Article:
By Gert Helgesson
Research ethics has attracted increasing attention in recent years, not least regarding broad themes like scientific misconduct and predatory publishing. In the aftermath of some extensively reported research scandals, such as the Macchiarini case, involving patient deaths, the responsibility of the individual co-author has emerged as a theme of great interest to many, including people outside academia. For instance, should collaborators escape accountability simply by reference to the fact that they were not actively involved in strategic decisions about the work – maybe they should have been? On the other hand, should doctoral students share the responsibility for scientific misconduct in a paper co-authored with more senior researchers, even if they were not hands-on involved in the misbehavior and were unaware that it was going on?
The responsibility of co-authors has been a continuous concern for the International Committee of Medical Journal Editors (ICMJE) throughout the many versions of the so-called Vancouver rules (formally: Recommendations for the Conduct, Reporting, Editing, and Publication of Scholarly Work in Medical Journals). To ICMJE, authorship has never been tied merely to substantial contributions to research, but also to identification of those responsible for the work, the idea being that contribution, recognition and responsibility all go hand in hand. What the exact relations should be between contribution and responsibility is not easy to spell out, and there is still room for improvement in these guidelines.
A special case that has not yet been explicitly addressed by ICMJE is how to handle co-authorship in relation to deceased collaborators. Although a rare issue to deal with for most researchers, it tends to be perceived as both emotional and important whenever it does have to be faced. Last year a researcher at my department died unexpectedly. At the time he supervised doctoral students and was involved in several projects, with quite a few papers in the pipeline. Soon colleagues knocked at my door and asked me for advice on how to handle co-authorship concerning their deceased friend and colleague. I brought in three other medical ethicists in the discussion, and we quickly realized that there was not much help to find in the literature.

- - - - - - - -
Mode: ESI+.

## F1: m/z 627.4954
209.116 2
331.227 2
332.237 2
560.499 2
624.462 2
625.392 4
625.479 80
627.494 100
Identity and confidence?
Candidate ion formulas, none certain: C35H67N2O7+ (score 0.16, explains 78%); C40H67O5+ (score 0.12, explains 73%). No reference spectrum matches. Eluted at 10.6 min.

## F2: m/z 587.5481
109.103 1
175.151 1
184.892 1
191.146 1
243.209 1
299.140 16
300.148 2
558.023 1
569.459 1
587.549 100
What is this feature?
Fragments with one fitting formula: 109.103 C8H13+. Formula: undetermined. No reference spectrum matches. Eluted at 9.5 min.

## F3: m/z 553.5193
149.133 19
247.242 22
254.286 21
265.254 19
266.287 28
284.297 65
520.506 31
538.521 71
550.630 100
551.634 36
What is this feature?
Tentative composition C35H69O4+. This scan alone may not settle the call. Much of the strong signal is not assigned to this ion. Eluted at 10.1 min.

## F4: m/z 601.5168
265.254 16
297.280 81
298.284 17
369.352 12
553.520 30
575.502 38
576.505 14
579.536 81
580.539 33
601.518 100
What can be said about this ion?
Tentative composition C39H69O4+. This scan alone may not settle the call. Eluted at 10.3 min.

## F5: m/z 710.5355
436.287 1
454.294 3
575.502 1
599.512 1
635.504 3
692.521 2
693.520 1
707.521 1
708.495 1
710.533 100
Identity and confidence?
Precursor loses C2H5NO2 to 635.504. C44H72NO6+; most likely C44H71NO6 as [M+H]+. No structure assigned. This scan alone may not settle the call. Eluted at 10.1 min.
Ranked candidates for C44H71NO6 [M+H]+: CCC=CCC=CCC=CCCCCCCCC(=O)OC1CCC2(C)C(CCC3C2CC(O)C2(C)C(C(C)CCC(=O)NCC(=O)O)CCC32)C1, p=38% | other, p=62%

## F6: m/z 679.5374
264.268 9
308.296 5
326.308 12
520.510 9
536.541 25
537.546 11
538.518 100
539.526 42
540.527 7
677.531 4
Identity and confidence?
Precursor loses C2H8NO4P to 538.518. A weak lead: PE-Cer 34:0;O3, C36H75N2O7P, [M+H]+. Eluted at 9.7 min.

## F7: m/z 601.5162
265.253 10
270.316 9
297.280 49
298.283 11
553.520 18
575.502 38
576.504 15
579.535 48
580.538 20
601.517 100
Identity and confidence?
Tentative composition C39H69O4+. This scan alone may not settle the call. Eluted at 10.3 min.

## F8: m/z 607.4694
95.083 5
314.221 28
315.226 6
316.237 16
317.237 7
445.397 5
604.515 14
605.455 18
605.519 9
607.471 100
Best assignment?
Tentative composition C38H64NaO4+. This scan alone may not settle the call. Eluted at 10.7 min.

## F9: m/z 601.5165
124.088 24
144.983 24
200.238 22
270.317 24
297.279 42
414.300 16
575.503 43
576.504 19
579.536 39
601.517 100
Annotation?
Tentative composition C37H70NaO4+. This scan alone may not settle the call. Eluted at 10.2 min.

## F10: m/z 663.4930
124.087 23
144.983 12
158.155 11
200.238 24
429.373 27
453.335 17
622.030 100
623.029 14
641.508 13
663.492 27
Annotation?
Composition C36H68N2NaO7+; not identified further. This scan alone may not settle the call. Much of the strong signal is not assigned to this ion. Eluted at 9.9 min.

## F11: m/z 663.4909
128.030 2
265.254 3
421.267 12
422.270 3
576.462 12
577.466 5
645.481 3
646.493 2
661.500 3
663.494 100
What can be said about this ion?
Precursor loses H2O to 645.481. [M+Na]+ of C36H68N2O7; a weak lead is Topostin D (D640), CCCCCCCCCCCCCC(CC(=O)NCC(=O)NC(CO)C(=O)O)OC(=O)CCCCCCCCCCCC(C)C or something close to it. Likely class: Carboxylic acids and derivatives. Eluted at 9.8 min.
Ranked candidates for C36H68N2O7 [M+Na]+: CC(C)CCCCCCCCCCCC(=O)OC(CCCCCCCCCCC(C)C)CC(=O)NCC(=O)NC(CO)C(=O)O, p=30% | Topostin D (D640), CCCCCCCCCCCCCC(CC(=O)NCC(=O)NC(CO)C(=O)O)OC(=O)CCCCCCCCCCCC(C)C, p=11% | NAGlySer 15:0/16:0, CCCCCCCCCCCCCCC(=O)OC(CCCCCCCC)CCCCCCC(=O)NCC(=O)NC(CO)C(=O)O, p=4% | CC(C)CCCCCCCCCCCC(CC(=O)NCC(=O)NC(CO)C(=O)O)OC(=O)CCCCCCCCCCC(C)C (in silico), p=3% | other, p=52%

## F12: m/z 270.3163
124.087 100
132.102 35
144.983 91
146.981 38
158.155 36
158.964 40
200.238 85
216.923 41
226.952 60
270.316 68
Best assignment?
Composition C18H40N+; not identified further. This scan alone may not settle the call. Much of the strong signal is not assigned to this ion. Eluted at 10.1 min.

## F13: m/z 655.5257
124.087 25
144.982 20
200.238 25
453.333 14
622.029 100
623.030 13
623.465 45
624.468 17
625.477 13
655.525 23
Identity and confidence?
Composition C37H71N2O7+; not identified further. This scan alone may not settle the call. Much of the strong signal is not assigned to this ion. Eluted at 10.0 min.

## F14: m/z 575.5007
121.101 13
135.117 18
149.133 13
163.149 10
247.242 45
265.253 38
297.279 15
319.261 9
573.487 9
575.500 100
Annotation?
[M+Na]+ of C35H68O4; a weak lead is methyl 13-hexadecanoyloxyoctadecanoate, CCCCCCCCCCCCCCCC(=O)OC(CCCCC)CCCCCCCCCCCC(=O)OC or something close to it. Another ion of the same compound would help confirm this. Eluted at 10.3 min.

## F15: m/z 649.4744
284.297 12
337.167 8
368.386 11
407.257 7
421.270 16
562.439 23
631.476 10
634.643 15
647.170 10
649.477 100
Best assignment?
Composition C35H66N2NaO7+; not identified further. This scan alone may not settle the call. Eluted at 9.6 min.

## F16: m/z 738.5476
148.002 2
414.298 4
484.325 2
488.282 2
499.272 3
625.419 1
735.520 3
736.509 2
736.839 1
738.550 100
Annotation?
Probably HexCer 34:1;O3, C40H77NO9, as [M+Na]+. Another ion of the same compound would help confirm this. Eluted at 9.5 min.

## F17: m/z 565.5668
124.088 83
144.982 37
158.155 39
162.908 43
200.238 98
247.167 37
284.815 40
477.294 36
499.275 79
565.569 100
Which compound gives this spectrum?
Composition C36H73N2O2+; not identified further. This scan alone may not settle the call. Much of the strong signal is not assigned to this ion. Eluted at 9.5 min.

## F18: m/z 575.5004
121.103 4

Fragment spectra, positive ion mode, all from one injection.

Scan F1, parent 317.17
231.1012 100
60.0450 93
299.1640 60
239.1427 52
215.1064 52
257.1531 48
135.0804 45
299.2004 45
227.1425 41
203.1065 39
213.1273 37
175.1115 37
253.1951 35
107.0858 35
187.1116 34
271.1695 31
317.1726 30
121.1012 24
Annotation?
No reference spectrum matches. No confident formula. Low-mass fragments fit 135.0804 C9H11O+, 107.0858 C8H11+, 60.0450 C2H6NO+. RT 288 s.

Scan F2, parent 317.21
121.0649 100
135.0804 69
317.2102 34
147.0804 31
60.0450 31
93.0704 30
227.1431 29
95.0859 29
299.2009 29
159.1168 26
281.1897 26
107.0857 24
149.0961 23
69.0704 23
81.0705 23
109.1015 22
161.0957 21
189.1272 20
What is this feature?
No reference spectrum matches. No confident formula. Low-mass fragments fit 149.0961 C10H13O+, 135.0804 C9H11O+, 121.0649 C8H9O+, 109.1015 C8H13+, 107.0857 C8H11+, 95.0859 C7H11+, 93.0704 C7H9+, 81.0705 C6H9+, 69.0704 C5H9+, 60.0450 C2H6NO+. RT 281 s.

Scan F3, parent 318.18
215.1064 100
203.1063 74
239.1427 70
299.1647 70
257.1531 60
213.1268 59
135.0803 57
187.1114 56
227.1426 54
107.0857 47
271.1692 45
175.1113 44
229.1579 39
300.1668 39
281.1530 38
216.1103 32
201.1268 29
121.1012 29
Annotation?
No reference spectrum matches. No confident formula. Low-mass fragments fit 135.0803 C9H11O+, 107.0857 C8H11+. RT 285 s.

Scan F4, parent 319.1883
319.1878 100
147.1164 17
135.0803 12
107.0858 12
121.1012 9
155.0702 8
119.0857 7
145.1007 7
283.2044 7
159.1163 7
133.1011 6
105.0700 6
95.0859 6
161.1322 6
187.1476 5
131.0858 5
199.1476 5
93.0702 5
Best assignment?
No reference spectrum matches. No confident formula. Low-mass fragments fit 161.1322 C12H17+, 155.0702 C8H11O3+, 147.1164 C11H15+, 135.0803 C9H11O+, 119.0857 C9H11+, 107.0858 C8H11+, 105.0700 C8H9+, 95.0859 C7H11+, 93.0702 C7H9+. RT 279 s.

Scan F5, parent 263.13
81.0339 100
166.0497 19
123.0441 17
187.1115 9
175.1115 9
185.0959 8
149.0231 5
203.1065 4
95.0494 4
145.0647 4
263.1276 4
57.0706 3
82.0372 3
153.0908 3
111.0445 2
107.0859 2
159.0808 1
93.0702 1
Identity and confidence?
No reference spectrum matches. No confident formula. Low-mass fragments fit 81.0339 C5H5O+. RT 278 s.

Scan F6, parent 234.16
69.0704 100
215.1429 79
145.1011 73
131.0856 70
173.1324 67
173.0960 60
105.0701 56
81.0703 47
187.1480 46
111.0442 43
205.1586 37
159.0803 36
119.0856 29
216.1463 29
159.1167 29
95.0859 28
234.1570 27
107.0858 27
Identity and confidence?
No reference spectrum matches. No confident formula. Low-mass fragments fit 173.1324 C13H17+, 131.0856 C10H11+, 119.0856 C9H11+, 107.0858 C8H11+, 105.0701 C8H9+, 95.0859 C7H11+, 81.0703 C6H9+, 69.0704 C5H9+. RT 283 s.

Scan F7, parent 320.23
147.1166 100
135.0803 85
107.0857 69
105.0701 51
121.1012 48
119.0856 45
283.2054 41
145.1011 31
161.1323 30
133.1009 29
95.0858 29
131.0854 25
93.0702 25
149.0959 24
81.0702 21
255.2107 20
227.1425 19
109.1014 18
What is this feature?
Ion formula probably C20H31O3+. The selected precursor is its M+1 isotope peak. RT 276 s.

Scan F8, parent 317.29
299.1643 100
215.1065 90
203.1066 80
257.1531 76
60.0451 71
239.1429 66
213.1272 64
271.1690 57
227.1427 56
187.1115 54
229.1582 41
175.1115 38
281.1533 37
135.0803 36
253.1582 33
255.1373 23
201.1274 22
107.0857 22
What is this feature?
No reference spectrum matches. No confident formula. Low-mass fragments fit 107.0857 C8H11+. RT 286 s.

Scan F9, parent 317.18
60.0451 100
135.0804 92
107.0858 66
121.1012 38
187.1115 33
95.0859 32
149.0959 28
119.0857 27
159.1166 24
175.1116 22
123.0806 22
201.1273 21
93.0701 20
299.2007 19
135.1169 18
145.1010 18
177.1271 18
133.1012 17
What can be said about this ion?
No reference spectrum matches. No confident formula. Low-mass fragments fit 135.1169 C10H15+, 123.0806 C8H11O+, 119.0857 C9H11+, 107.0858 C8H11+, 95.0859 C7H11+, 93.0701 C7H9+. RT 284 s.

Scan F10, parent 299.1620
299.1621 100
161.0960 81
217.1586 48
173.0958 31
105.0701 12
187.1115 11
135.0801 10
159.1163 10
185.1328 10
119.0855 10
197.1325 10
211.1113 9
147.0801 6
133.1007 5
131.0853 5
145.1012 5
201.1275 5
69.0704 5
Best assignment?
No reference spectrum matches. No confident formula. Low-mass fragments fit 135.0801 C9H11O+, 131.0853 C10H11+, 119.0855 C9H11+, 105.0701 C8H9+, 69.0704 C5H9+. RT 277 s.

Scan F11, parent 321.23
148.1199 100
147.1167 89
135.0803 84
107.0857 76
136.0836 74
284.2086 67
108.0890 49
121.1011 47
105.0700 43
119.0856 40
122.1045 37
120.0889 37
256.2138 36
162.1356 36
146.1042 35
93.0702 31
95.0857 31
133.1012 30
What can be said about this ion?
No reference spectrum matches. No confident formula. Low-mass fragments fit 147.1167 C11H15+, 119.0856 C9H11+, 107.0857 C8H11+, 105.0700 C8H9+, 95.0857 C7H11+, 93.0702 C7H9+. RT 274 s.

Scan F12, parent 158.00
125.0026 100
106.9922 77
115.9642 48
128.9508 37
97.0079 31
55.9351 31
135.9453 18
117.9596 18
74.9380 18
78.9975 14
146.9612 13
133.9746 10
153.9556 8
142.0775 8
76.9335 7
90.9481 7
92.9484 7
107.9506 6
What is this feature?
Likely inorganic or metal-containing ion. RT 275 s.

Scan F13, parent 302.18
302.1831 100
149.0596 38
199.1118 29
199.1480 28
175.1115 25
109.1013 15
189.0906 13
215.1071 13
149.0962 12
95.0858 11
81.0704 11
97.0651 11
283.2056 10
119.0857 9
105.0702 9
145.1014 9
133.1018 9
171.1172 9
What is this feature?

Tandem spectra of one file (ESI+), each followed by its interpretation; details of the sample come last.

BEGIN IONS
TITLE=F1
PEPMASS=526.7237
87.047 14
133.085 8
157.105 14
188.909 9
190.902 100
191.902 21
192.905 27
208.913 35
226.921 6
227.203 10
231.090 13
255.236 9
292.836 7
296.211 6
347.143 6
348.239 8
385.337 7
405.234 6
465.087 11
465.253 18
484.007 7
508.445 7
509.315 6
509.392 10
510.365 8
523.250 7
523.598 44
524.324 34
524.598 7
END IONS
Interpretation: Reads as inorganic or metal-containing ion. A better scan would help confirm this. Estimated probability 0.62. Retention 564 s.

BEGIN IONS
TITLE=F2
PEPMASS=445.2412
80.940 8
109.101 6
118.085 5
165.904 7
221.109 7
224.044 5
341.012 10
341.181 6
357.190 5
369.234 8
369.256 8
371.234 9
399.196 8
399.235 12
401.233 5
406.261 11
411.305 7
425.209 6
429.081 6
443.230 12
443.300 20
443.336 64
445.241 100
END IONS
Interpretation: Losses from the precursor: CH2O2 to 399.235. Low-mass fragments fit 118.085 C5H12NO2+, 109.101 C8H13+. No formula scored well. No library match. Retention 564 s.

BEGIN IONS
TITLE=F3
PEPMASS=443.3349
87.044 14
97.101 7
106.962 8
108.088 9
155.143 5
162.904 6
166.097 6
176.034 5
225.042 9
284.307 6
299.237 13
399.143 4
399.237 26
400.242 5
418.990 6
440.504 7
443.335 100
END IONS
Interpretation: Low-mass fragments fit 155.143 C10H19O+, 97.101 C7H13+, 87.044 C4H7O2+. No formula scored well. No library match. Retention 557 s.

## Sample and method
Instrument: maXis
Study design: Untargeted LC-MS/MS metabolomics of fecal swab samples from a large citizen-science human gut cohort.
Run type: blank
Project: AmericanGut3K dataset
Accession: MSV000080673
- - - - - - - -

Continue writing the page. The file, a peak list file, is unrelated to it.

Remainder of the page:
In our paper, we discuss the inclusion of deceased collaborators as authors on research papers. Basically, we argue that inclusion would be adequate under certain circumstances, although not for the reason of honoring an appreciated colleague. We spell out our arguments in relation to the authorship criteria of the Vancouver rules, including their take on author responsibilities. While these well-known guidelines seem to give a very clear, and negative, response to the inclusion question, we suggest that their best interpretation would in some cases allow inclusion of the deceased as authors.
Paper title: Should the deceased be listed as authors?
Author(s): Gert Helgesson1, William Bülow2, Stefan Eriksson3, Tove E. Godskesen3,4
1Stockholm Centre for Healthcare Ethics (CHE), Department of Learning, Informatics, Management and Ethics, Karolinska Institutet, Stockholm, Sweden
2Department of Philosophy, Stockholm University, Stockholm, Sweden
3Centre for Research Ethics and Bioethics (CRB), Department of Public Health and Caring Sciences, Uppsala University, Sweden
4Department of Health Care Sciences, Ersta Sköndal Bräcke University College, Stockholm, Sweden
Competing interests: None declared.